On my train ride home to San Diego from Oxnard, a young woman boarded in Fullerton and took the seat next to me. Within 20 minutes I found out a lot about this talkative, vivacious and fun-loving woman: she was going to see a favorite Swedish band of hers that night in San Diego, then planned to party with them all night; she worked in that industry, helping to set up venues, schedule bands, etc.; she was 27 and lived at home with her parents; she had a sister who worked at the hotel Chuck and I stayed in at Disney World. She admitted she had no boyfriend, but had a couple possibilities on her radar. She was planning a trip to Europe with a girlfriend sometime in 2014. As we chatted, she applied more make-up to her already-made-up face.
I reached down and checked the time on my cellphone and she threw her head back and laughed and said, “Oh, my God, I can’t believe there are people that still have that phone!”
I just smiled and politely said my (3-year-old) LG from T-Mobile suited me fine, and that I didn’t need a Smart Phone (or whatever she was hinting that I needed). I don’t even know that much about phones, but I truly wasn’t interested in hearing a lecture about why I needed something more advanced.
Regardless, something about her condescending attitude regarding my phone triggered a sort of defense mechanism inside of me. The inner demon in me wanted to tell her that at 27, she was too old to be still living with her parents (she wasn’t even a boomerang kid). I wanted to tell her she would look fine with less make-up. I wanted to tell her that, although somewhat entertaining, she seemed to me to be quite self-absorbed, going on and on about herself, and not once asking me about myself. I felt inclined to lecture her that people would take more of an interest in her if she would listen as much as she spoke.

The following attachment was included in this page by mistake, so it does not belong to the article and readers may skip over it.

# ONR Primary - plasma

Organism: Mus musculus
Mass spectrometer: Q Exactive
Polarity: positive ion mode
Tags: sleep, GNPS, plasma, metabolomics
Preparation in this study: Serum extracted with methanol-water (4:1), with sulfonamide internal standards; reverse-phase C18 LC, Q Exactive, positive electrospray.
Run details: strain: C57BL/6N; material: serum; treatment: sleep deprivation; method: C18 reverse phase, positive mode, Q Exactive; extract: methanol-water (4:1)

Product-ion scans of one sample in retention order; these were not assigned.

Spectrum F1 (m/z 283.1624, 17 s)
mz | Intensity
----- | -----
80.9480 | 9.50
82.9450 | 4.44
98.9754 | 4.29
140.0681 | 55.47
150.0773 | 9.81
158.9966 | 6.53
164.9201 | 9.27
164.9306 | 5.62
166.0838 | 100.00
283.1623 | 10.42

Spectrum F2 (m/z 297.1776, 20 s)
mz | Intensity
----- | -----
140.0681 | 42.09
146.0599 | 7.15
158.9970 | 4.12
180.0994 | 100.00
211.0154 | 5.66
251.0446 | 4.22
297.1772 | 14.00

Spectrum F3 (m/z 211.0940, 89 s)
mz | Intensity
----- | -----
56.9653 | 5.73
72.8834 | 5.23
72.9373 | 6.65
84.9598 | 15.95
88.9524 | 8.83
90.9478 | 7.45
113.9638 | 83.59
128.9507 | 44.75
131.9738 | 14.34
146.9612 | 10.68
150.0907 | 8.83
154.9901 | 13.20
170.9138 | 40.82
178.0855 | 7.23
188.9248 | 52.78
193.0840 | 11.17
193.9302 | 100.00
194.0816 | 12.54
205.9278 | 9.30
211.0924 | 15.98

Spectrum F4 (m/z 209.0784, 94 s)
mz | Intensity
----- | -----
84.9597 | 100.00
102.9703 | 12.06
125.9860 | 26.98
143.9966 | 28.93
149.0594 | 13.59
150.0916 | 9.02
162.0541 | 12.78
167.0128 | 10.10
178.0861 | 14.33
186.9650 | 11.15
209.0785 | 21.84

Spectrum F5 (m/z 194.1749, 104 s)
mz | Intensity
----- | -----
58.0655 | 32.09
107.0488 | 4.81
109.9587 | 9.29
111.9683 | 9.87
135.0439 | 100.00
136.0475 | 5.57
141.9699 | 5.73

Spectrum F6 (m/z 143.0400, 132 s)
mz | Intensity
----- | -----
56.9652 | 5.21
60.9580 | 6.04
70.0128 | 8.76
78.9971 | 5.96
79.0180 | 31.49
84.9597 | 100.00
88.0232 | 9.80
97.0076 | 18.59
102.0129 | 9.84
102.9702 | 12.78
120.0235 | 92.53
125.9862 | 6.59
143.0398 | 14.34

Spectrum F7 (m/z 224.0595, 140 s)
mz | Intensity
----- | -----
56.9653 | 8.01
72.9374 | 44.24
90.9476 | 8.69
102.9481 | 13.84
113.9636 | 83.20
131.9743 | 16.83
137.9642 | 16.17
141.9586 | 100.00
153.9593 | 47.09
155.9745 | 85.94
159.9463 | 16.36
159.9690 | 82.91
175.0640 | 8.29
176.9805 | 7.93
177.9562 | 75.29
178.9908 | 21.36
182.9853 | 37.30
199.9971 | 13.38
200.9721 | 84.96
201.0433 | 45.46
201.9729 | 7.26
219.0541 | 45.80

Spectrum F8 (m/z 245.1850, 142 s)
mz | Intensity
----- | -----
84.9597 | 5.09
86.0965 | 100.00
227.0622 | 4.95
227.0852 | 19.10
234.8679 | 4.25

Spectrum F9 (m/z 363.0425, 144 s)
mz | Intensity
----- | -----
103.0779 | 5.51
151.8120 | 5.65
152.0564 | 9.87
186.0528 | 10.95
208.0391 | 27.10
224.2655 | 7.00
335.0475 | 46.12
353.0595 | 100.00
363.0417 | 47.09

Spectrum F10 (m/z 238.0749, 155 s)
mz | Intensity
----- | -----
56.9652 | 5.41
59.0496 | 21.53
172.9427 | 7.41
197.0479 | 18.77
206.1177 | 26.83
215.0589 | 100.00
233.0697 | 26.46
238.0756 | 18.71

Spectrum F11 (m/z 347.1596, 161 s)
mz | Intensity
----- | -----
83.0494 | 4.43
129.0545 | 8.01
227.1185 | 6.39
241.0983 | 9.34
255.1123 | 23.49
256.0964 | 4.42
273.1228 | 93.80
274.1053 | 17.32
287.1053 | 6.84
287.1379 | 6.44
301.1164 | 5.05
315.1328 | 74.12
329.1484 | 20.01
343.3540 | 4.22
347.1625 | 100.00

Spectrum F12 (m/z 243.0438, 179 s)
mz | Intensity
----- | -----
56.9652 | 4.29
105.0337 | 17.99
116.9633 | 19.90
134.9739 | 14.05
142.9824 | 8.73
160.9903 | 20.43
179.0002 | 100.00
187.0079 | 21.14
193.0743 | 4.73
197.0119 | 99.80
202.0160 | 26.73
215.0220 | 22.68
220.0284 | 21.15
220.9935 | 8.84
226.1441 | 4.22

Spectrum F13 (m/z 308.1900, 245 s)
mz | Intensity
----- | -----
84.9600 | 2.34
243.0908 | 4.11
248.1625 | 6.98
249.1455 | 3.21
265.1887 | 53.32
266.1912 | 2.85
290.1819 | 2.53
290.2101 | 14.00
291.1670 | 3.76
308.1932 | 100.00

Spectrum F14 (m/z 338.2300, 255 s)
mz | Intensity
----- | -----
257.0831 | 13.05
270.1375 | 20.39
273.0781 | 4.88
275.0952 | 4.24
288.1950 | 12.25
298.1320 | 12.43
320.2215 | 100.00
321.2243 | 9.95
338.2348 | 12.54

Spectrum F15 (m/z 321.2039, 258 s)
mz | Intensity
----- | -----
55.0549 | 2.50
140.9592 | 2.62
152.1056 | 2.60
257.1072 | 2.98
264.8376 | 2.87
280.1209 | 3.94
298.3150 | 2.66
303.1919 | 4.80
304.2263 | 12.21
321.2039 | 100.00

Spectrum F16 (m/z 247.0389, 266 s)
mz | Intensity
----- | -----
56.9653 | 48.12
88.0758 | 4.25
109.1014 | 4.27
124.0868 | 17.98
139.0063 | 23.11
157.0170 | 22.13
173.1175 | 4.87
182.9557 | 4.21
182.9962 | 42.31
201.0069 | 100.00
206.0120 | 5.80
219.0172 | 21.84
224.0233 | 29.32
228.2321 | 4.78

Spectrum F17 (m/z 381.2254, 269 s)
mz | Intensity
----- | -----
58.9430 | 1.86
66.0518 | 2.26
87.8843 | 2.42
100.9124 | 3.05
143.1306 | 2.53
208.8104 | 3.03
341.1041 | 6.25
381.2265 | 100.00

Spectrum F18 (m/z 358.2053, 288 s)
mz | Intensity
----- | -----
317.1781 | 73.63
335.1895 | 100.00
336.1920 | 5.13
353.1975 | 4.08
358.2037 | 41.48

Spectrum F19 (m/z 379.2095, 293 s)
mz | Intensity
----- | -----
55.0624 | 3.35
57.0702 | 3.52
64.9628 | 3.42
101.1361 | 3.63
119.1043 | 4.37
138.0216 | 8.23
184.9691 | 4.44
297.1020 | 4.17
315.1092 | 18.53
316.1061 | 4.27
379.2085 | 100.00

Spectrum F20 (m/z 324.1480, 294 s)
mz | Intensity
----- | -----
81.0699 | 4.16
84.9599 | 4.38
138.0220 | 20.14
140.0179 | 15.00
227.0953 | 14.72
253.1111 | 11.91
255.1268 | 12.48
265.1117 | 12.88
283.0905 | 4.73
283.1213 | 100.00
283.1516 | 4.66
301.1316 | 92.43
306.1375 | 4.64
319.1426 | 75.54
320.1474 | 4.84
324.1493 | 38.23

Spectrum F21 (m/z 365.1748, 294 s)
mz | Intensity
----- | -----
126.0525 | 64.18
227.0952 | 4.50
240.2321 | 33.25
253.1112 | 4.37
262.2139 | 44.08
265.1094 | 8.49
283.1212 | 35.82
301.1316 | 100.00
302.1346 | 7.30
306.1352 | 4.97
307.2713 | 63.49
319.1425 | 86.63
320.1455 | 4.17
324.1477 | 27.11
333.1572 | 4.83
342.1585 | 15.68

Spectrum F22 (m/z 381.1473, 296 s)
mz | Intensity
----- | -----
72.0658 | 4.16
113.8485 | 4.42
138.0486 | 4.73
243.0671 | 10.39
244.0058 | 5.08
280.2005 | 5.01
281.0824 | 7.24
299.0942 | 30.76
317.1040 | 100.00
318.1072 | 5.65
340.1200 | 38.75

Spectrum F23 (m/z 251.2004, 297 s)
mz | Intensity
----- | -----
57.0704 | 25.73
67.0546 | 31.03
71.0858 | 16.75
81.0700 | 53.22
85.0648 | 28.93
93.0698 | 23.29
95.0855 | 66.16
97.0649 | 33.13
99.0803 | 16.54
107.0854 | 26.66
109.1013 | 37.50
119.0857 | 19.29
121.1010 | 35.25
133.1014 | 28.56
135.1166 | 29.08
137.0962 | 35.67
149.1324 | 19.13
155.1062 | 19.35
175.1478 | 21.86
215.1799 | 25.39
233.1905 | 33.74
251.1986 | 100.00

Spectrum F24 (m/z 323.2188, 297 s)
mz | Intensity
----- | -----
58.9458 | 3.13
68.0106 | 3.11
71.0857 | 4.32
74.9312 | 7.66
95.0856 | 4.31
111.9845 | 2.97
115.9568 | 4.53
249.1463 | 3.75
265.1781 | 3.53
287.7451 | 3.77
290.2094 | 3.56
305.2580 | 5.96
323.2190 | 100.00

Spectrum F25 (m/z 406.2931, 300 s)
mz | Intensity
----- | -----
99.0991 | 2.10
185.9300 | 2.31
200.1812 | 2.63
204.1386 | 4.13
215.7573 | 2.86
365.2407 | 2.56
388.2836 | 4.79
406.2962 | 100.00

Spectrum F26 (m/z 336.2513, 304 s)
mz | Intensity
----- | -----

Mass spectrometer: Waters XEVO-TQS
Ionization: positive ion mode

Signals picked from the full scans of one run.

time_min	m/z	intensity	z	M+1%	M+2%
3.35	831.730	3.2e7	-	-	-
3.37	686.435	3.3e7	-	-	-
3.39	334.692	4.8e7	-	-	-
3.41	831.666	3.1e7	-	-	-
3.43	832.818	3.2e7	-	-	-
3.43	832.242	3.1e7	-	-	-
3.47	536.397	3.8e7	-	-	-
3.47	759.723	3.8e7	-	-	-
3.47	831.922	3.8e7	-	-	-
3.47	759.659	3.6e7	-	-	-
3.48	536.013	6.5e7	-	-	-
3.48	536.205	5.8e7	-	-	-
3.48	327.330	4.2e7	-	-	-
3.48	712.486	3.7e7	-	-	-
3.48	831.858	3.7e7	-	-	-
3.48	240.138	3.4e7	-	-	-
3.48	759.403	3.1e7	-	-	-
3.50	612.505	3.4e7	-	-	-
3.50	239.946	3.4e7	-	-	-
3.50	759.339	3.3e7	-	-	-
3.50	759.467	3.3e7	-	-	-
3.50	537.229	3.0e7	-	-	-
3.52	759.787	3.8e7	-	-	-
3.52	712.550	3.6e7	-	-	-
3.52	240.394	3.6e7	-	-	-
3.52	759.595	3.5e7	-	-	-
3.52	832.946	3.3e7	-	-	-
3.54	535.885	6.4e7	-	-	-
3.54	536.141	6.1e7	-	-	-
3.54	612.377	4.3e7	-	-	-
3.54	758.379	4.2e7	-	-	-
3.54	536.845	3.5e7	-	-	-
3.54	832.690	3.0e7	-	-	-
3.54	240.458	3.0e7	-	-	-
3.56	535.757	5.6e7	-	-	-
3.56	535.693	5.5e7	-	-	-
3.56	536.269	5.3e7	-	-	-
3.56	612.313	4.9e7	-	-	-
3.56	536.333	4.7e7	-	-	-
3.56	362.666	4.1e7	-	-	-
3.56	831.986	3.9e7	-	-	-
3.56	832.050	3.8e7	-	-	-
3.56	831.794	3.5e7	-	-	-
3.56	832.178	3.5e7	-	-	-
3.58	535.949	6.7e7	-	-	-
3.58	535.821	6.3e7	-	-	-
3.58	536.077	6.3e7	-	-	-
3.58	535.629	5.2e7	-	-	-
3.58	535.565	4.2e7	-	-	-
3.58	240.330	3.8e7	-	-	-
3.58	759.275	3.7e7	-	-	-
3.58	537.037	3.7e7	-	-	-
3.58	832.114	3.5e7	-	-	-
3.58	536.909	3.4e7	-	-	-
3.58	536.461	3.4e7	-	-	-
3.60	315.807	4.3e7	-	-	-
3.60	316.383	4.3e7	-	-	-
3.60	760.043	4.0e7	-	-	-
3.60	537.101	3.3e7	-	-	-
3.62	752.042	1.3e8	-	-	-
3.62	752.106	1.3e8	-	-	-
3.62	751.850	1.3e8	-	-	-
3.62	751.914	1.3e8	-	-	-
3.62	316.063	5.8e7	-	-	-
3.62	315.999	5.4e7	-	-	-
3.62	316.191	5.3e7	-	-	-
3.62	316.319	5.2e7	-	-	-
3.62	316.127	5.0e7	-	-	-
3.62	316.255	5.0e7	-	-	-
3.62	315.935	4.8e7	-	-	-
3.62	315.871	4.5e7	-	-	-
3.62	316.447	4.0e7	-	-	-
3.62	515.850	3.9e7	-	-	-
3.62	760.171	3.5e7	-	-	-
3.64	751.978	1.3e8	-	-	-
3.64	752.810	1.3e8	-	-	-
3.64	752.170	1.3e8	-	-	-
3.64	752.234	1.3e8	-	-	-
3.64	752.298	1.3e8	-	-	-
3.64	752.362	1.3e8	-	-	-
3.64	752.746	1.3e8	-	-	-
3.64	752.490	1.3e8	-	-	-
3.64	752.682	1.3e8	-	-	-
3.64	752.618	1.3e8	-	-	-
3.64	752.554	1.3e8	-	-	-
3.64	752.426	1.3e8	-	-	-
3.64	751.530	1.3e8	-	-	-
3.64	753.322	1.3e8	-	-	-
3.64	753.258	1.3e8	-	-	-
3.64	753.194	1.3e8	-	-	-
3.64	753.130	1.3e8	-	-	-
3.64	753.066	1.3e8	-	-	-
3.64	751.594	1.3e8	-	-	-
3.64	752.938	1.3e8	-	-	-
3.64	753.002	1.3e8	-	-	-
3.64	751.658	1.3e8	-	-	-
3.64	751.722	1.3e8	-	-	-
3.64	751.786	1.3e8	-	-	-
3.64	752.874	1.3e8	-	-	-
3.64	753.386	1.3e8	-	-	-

This “inner demon in me;” where does it come from, and can I really call it a demon? It seems to stem from both insecurity and lack of tolerance, as it fights to rear its ugly head at times when I feel attacked or annoyed, even the slightest bit.
Inner demon well contained, I continued to chat cordially with the young woman until we reached San Diego and we prepared to disembark. Before she reached up to grab her bag from the overhead, she gave me a big hug and thanked me for helping to make her train ride such an enjoyable one.
Feelings of grace and warmth washed over me. I smiled and sincerely wished her well.
Once off the train, I watched the young woman walk briskly ahead of me and disappear into the crowd. I felt excited for her and the fun evening she would no doubt experience.
Integrity, acceptance, patience and understanding will more times than not, squelch my inner demons. Although I slip now and then (usually with people I’ve had to endure longer than an hour-long train ride), those virtues help keep me in check, alleviate possible hurt feelings, and keep regret at bay.
An appreciative and sincere hug bestowed upon me buys a lot of pardons as well.